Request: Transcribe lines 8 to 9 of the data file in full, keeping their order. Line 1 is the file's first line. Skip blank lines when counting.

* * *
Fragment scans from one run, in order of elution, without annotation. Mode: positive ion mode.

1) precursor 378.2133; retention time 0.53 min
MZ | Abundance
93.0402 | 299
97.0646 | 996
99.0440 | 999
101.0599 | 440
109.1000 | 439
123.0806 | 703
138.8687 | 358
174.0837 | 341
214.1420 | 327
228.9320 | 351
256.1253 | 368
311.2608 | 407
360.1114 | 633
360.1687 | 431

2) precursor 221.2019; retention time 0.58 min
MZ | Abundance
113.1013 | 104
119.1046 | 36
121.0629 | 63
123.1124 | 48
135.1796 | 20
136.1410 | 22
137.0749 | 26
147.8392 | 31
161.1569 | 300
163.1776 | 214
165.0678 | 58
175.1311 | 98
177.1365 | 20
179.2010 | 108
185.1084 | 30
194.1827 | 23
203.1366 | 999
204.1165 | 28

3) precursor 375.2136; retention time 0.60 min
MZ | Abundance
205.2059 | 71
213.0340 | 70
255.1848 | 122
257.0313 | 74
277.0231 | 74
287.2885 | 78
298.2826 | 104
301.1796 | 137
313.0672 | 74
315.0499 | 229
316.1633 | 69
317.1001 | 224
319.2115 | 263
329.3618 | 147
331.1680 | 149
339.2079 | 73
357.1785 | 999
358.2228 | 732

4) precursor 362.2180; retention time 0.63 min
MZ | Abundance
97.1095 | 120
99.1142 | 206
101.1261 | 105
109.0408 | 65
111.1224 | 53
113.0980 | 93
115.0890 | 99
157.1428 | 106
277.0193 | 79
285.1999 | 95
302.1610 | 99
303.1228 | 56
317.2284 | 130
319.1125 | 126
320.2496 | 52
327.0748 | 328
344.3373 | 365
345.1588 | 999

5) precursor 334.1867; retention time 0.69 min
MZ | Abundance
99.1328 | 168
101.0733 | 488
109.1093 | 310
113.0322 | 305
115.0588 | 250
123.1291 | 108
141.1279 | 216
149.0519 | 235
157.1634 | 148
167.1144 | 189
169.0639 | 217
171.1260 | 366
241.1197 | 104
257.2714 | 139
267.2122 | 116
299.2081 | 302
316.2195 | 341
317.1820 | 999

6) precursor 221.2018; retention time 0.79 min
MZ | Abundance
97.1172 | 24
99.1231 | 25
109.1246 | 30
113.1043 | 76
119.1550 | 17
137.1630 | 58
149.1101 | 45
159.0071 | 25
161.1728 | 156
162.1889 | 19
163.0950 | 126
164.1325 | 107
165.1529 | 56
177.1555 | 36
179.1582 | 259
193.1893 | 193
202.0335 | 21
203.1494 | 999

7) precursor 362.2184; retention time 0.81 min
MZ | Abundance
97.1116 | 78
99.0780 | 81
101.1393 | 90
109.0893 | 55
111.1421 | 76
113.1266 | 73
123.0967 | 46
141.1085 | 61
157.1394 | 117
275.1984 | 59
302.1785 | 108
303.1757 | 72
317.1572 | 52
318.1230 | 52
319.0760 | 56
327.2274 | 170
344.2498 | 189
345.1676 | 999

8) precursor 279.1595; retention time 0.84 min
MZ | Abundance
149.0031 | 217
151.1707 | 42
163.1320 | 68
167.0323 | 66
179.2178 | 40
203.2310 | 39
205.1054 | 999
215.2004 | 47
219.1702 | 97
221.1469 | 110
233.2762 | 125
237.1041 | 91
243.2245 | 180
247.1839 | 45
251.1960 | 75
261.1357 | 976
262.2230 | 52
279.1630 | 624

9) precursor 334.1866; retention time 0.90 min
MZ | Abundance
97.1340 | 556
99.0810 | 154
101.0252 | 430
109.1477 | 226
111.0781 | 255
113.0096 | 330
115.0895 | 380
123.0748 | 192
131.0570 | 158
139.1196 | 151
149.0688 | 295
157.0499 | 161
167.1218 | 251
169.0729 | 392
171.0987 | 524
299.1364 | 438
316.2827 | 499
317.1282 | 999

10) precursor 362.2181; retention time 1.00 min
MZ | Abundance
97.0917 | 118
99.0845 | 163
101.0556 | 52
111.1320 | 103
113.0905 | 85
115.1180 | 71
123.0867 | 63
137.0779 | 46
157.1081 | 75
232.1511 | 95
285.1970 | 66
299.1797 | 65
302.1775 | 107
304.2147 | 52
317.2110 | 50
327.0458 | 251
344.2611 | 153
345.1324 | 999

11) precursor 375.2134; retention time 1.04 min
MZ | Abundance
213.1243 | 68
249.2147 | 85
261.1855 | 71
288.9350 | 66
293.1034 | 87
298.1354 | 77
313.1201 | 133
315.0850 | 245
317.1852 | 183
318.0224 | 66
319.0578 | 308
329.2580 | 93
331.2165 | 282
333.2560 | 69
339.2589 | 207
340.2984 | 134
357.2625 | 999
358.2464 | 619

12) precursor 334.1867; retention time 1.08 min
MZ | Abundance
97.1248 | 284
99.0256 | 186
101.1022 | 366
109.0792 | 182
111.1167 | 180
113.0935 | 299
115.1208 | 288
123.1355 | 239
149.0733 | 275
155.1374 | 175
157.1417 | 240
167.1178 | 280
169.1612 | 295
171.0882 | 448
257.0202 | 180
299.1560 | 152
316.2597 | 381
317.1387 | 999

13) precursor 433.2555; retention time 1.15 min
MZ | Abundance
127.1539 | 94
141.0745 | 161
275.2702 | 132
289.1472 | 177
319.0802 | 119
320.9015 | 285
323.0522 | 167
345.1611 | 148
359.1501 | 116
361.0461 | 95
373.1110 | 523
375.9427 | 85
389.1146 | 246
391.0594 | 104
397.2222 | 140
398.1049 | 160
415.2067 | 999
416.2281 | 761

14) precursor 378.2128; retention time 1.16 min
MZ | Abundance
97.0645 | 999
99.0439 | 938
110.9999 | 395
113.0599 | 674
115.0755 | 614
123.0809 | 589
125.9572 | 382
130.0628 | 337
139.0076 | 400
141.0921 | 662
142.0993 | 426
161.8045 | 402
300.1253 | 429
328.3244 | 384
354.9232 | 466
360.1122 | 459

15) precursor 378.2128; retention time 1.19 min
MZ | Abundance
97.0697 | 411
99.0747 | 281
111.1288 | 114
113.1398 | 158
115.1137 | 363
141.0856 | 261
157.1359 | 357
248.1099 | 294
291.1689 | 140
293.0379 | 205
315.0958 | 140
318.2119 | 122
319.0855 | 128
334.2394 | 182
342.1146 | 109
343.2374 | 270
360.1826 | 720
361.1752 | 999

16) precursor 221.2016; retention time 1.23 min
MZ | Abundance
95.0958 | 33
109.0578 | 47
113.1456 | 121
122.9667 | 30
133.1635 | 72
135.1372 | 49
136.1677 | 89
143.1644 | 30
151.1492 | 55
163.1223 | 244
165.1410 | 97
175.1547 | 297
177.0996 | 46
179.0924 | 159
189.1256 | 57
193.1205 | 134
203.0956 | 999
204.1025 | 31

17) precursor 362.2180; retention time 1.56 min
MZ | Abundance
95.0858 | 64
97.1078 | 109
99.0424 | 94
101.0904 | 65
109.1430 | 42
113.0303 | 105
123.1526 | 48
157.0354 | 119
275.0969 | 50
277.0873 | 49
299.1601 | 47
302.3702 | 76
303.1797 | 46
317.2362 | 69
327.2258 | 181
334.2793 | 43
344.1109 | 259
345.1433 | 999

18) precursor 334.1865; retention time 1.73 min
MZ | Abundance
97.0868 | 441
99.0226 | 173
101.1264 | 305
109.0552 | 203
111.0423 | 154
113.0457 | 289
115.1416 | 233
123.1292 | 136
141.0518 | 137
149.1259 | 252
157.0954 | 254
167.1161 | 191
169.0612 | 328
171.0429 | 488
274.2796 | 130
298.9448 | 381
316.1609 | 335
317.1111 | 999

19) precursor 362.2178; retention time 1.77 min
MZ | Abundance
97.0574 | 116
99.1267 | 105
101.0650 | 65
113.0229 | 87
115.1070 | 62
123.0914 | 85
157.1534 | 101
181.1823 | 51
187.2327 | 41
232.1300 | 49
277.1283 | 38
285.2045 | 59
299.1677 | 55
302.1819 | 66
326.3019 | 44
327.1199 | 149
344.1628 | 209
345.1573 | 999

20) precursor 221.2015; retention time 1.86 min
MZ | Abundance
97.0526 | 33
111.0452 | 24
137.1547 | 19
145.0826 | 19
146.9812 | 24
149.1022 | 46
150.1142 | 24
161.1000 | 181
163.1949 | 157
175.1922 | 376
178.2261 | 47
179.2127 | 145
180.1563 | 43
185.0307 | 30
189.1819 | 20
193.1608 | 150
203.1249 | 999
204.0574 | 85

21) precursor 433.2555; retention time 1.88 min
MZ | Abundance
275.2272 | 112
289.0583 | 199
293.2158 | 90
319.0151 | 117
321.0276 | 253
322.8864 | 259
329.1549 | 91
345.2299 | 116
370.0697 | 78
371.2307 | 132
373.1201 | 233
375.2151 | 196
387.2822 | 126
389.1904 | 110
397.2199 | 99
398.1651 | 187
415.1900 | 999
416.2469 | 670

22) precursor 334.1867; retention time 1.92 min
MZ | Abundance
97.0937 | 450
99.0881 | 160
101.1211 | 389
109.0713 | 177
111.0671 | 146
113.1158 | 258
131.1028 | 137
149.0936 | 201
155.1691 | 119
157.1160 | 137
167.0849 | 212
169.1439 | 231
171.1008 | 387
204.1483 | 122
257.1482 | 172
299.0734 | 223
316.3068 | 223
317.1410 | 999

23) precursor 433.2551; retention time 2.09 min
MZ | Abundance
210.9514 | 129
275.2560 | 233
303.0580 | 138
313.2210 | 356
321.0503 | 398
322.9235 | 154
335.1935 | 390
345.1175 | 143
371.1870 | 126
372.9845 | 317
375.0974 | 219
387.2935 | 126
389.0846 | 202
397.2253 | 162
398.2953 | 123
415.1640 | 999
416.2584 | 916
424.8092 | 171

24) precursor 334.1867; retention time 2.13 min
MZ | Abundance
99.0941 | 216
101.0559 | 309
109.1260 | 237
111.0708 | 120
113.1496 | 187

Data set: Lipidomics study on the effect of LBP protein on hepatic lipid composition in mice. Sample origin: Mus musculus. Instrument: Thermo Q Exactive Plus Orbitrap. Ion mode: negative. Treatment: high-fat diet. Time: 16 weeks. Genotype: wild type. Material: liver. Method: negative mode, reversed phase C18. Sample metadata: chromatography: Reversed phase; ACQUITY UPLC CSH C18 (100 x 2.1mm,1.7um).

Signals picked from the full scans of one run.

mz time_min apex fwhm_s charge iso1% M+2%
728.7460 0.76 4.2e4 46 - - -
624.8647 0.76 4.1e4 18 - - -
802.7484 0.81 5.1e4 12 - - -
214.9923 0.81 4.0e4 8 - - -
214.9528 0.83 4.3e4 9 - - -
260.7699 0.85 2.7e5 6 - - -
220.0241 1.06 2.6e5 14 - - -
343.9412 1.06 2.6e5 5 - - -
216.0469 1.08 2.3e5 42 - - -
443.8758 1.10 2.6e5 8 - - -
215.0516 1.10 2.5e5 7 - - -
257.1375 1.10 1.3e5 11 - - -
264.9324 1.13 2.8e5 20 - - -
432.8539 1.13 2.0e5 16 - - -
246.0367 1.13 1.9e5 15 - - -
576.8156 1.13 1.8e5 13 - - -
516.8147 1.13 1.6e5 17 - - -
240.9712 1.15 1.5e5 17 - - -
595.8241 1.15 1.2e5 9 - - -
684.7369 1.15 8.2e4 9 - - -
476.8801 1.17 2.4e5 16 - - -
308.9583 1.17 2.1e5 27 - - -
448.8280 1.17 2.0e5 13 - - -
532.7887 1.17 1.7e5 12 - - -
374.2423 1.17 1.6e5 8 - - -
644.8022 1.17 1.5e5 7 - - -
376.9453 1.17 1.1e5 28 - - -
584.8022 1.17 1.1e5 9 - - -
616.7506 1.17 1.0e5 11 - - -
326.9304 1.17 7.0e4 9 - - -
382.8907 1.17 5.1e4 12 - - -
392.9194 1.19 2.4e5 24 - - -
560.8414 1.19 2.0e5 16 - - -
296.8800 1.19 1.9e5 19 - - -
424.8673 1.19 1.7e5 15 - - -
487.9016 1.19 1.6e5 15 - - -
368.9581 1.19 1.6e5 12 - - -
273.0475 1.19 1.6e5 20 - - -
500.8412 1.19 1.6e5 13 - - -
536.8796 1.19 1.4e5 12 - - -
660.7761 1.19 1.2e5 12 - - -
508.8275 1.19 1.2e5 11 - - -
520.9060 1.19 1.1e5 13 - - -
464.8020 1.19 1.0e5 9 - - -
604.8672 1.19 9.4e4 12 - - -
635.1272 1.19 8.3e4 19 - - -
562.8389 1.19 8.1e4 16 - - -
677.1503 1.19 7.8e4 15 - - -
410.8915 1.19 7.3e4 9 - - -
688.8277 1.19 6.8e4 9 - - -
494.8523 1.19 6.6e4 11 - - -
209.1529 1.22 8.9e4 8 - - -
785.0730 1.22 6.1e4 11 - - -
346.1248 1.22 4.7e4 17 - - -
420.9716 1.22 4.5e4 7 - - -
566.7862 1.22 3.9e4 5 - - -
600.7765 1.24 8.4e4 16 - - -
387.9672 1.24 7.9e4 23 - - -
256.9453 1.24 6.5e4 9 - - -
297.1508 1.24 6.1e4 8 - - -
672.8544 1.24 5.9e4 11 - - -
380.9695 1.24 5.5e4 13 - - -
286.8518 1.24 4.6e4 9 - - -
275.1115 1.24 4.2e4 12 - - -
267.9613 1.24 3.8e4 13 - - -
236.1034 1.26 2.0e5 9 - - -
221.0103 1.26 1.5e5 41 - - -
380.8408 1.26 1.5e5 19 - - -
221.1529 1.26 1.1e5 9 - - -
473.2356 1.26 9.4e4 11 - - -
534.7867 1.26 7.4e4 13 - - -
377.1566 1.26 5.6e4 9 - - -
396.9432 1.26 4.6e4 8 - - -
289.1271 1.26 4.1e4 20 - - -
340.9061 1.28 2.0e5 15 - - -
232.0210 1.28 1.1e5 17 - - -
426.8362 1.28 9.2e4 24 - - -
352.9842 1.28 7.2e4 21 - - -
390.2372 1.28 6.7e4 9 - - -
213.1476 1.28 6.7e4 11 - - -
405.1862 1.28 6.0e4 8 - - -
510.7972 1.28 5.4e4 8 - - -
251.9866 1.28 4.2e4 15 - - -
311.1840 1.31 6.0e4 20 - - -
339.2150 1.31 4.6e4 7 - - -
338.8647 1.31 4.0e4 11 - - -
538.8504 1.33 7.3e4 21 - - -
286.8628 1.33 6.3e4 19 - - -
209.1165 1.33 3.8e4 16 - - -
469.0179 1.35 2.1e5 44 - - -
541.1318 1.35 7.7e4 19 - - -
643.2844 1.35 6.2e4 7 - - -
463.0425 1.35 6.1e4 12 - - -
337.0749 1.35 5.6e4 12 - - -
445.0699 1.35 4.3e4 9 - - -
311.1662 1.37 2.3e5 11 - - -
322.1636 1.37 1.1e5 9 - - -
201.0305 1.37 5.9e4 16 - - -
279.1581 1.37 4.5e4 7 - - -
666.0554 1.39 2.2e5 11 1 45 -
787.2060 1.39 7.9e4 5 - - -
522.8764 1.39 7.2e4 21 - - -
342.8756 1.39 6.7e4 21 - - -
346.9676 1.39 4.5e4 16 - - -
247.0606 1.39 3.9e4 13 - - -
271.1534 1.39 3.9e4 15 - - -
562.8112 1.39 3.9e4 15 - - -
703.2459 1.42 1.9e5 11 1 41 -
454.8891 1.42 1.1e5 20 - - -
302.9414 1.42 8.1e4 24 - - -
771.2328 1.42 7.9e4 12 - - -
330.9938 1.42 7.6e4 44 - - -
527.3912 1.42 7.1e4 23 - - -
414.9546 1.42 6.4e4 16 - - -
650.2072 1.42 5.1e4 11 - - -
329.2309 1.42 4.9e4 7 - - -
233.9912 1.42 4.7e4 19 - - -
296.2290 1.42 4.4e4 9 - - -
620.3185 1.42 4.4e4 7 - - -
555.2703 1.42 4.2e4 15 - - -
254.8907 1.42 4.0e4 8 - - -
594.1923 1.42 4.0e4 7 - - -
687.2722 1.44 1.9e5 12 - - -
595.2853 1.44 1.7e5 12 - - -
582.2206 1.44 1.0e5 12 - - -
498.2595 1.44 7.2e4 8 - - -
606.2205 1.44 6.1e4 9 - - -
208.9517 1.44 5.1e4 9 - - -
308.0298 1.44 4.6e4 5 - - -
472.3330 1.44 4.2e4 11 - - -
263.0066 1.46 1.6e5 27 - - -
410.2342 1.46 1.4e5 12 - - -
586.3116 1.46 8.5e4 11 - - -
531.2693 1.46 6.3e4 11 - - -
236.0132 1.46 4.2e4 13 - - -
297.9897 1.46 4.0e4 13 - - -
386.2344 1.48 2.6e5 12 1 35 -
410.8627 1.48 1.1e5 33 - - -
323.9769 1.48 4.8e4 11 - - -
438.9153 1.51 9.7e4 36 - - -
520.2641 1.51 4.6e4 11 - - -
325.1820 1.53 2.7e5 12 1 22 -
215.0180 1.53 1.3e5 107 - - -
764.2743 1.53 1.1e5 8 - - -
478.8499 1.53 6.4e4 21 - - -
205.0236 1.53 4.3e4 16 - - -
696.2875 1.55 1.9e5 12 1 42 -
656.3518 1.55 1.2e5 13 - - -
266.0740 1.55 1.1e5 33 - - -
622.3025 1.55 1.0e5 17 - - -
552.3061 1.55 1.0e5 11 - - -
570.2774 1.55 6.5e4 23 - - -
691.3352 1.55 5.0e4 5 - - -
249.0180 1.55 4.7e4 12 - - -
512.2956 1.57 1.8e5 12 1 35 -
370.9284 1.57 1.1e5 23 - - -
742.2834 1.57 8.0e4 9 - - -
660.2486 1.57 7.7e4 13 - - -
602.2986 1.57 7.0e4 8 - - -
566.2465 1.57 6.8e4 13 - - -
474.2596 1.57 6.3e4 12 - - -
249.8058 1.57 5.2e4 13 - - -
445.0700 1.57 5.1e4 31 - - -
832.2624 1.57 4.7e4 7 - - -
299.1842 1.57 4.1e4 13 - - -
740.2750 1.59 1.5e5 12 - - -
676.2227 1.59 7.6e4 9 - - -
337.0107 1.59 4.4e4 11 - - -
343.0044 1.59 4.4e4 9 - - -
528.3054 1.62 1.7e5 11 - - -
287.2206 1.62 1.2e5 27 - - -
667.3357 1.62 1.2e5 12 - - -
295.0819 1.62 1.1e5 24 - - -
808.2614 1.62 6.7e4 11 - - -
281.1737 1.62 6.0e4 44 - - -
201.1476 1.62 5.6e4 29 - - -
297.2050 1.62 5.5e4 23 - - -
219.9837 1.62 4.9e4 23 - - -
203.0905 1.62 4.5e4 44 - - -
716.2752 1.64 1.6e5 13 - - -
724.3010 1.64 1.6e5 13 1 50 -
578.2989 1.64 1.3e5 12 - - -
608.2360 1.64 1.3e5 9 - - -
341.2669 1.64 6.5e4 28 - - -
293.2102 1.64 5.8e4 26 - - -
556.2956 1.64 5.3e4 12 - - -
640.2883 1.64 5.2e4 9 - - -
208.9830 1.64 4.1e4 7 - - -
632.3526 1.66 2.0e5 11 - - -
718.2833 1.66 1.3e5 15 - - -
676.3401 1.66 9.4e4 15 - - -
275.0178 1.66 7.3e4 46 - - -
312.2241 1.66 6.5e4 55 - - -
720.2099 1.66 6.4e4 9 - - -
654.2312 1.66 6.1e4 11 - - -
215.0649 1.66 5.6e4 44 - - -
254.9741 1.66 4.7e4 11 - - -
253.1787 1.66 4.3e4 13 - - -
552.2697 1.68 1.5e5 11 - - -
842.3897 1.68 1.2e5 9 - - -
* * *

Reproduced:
109.1000 | 439
123.0806 | 703